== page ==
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Grosse Pointe Public Library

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1951–1953, Marcel Breuer; 2009 addition and renovation proposed, designLAB architects with DiClemente Siegel. 10 Kercheval Ave.

One of the most notable suburban libraries of the post–World War II era, the Grosse Pointe Public Library was possible because of the availability of a suitable site transferred by the school system and the generosity of Grosse Pointe resident Dexter M. Ferry Jr. At Ferry's suggestion, internationally known Bauhaus-trained architect Breuer of New York City was chosen to design the building. It was Breuer's first library.

The functional rectangular International Style library is 157 × 70 feet in plan. Its red brick exterior walls trimmed with sandstone harmonize with the nearby high school. A large glass wall, broken by wood muntins, extends the length of the two-story main reading room, making visible to the public on Kercheval the readers within. A narrow balcony inset within the wall plane runs the entire length of the second floor of the Fisher Avenue facade. In keeping his vision of the library “as a social, cultural and civic crystalization point [where] literature and art were to be made more accessible in an inviting homelike atmosphere,” Breuer furnished it and embellished it with art, according to historian Hawkins Ferry in a lecture at the library (February 14, 1954). An Alexander Calder mobile hangs at the west end of the main reading room and a photo mural designed by Herbert Matter is displayed in the adult reading room.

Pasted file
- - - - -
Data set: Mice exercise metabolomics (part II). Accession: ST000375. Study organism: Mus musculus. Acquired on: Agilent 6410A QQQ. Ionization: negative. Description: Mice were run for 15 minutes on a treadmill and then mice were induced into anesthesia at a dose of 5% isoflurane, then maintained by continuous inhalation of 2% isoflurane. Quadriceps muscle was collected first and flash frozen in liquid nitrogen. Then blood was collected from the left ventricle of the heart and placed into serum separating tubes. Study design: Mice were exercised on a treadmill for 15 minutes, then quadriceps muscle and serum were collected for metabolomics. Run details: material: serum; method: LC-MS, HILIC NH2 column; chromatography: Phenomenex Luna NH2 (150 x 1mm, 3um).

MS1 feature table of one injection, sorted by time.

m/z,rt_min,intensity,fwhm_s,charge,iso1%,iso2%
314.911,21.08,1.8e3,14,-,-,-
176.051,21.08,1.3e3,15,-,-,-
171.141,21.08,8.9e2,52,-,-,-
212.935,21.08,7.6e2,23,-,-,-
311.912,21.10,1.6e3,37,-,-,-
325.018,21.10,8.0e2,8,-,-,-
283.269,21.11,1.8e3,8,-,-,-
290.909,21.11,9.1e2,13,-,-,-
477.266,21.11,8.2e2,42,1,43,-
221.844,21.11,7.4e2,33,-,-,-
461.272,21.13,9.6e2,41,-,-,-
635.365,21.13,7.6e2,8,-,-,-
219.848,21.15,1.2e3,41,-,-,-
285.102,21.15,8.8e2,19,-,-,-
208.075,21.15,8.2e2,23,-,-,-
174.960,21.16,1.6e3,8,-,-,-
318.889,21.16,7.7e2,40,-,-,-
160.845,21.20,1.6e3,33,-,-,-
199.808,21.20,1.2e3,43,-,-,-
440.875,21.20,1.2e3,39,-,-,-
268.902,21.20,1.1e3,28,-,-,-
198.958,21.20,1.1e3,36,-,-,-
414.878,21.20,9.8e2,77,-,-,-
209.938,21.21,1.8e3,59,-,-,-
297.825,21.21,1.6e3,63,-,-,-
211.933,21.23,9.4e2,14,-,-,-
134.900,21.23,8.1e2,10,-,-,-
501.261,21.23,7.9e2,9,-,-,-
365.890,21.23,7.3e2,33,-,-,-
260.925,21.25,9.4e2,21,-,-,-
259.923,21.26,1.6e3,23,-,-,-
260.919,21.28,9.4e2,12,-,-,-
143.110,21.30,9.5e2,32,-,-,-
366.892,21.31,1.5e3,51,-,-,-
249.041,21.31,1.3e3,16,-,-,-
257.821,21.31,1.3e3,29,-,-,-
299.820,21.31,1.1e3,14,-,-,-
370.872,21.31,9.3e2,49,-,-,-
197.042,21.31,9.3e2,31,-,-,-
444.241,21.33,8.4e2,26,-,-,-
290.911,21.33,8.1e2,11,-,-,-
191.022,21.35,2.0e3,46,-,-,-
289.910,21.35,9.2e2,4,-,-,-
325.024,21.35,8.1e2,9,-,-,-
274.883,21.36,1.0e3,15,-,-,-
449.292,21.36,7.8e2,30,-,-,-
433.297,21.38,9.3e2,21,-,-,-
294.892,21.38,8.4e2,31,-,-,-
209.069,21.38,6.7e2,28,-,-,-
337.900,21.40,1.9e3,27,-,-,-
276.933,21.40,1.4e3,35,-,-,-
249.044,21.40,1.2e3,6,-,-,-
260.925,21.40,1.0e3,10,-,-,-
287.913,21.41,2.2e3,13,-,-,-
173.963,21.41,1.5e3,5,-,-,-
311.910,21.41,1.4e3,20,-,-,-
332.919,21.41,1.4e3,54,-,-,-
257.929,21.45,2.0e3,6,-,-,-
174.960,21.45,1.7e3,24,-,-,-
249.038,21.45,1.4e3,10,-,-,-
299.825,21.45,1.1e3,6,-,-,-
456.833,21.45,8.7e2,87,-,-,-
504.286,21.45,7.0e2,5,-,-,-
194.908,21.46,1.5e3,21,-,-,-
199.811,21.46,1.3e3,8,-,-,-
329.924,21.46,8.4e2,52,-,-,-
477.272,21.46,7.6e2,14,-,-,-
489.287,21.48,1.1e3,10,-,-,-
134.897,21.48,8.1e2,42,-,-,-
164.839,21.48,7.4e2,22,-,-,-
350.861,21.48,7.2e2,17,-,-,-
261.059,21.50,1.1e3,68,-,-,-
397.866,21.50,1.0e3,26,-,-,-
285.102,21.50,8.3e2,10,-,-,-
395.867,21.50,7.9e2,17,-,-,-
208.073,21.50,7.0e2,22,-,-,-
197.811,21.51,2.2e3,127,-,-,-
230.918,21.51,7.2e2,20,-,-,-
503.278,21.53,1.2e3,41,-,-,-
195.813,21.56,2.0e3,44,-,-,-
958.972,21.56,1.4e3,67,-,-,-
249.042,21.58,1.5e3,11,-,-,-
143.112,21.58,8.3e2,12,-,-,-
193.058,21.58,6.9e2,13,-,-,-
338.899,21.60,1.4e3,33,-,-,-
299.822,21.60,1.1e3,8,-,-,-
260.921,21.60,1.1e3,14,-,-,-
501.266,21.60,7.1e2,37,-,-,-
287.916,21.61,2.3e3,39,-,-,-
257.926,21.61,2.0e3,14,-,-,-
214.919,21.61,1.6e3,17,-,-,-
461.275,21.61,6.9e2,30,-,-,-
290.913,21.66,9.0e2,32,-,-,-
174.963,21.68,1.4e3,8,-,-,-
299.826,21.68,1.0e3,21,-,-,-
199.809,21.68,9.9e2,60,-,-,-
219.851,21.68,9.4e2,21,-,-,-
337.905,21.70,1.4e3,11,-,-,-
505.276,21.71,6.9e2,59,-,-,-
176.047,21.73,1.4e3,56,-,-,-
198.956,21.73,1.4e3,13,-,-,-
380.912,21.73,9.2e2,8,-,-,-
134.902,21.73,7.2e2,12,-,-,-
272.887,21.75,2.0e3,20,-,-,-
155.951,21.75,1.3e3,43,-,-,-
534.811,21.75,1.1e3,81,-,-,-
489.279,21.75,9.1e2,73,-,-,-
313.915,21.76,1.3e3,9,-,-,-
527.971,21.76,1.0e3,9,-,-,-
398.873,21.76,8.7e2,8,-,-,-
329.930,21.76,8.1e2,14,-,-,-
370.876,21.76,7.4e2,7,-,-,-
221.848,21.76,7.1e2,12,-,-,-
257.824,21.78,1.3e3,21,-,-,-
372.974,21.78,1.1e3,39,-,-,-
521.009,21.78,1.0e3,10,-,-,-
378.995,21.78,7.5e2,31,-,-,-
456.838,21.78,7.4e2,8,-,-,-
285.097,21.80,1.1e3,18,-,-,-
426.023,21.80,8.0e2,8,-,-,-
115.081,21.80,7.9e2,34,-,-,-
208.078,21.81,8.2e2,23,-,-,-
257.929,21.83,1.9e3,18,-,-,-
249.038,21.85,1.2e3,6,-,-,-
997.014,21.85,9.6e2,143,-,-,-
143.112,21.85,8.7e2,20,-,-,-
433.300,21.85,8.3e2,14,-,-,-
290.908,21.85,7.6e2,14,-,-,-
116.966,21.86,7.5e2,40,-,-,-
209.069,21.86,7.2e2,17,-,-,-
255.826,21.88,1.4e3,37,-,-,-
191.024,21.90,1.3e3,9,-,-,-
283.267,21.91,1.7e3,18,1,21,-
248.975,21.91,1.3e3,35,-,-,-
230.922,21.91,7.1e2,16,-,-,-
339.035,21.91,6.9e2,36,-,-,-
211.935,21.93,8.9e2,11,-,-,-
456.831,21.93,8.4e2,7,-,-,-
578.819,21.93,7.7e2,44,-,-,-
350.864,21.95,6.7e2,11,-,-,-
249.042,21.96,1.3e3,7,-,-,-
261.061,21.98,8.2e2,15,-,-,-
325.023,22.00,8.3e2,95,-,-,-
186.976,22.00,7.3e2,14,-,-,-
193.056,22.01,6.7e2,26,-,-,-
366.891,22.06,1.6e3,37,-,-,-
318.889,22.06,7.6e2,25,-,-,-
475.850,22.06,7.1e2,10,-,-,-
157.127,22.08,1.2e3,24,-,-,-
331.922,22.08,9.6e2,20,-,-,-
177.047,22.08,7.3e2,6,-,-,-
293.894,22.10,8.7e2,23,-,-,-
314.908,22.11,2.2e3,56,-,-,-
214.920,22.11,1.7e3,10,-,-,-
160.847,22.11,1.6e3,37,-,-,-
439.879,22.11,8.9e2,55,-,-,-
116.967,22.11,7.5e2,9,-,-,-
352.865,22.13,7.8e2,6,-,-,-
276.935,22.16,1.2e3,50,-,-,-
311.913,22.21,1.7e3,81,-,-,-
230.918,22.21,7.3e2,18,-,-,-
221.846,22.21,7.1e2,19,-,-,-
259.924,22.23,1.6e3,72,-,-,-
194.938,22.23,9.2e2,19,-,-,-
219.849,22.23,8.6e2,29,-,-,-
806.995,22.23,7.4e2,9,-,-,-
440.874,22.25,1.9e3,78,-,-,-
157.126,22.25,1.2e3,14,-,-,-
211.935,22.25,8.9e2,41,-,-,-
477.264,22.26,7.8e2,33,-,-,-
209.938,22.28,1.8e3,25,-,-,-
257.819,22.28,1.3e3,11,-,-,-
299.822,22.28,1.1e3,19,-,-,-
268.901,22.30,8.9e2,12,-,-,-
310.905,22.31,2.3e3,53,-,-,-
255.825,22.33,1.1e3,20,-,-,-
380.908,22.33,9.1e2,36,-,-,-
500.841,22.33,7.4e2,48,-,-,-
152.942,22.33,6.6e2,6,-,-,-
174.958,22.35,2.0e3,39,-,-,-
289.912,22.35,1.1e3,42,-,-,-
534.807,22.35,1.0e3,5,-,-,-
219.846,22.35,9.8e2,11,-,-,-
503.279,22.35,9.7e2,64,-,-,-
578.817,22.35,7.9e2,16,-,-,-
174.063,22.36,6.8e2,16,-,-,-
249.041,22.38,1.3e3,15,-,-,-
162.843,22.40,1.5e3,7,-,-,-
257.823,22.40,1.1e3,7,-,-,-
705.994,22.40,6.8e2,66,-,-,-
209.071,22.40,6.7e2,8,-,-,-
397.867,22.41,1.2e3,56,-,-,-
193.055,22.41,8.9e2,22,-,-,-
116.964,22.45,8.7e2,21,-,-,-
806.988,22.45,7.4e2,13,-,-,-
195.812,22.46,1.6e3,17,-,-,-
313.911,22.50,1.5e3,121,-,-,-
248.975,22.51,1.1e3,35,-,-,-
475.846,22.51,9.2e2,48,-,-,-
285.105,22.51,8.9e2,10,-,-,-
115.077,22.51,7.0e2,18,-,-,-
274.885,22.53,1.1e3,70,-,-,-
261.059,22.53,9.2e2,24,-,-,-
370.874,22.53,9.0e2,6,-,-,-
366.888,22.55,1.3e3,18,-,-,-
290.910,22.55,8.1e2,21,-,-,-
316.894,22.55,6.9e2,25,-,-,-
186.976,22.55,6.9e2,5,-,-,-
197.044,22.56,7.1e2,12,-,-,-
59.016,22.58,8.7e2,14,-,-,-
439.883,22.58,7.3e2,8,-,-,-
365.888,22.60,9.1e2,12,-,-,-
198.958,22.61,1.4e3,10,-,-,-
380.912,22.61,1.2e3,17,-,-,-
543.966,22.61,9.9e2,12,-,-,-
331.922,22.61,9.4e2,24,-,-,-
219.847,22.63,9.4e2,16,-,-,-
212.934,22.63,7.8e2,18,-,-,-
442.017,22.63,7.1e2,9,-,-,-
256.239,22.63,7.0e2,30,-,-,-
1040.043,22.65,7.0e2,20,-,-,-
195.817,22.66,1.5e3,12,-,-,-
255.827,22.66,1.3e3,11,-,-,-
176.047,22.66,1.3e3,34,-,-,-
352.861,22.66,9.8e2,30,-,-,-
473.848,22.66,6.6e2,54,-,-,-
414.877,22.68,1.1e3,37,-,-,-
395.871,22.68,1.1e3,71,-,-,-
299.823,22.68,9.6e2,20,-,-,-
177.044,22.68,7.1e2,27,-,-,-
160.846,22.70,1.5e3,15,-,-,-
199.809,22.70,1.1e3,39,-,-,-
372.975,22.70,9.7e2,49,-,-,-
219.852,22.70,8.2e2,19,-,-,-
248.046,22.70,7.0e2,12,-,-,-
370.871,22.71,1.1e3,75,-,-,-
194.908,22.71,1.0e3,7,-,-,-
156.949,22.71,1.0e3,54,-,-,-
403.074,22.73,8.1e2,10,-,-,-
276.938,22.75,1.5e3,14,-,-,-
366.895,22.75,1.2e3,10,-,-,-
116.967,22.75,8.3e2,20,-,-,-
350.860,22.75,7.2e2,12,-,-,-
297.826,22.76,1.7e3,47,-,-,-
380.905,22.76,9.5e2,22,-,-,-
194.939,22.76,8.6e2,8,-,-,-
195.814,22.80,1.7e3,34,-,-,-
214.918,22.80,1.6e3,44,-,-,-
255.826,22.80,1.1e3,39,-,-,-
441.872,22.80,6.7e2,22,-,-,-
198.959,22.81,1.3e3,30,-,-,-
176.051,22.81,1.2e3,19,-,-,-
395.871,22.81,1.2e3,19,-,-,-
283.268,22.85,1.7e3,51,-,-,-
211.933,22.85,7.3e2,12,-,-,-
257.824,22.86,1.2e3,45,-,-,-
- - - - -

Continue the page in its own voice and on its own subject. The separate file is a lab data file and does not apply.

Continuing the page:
In 2007 the library board of trustees considered demolishing the building because it lacked sufficient space for administration, computers, and children's activities. Public concern for the irreplaceable landmark and its inclusion on the World Monument Fund's 2008 Watch List of the one hundred most endangered sites led the trustees to investigate alternatives. They responded to a conceptual plan from designLAB architects of Boston with DiClemente Siegel of Southfield to expand and renovate the existing library. The plan calls for doubling the space with a sympathetic addition to the historic building at the rear of the current building on a parking lot—something of a mirror image of Breuer's design. An interior courtyard will stand between. A new underground fifty-space parking garage will accommodate cars.

The World Monument Fund awarded the library a grant toward the preservation of the building and the library foundation is undertaking a capital campaign for expansion and renovation.

Writing Credits

Kathryn Bishop Eckert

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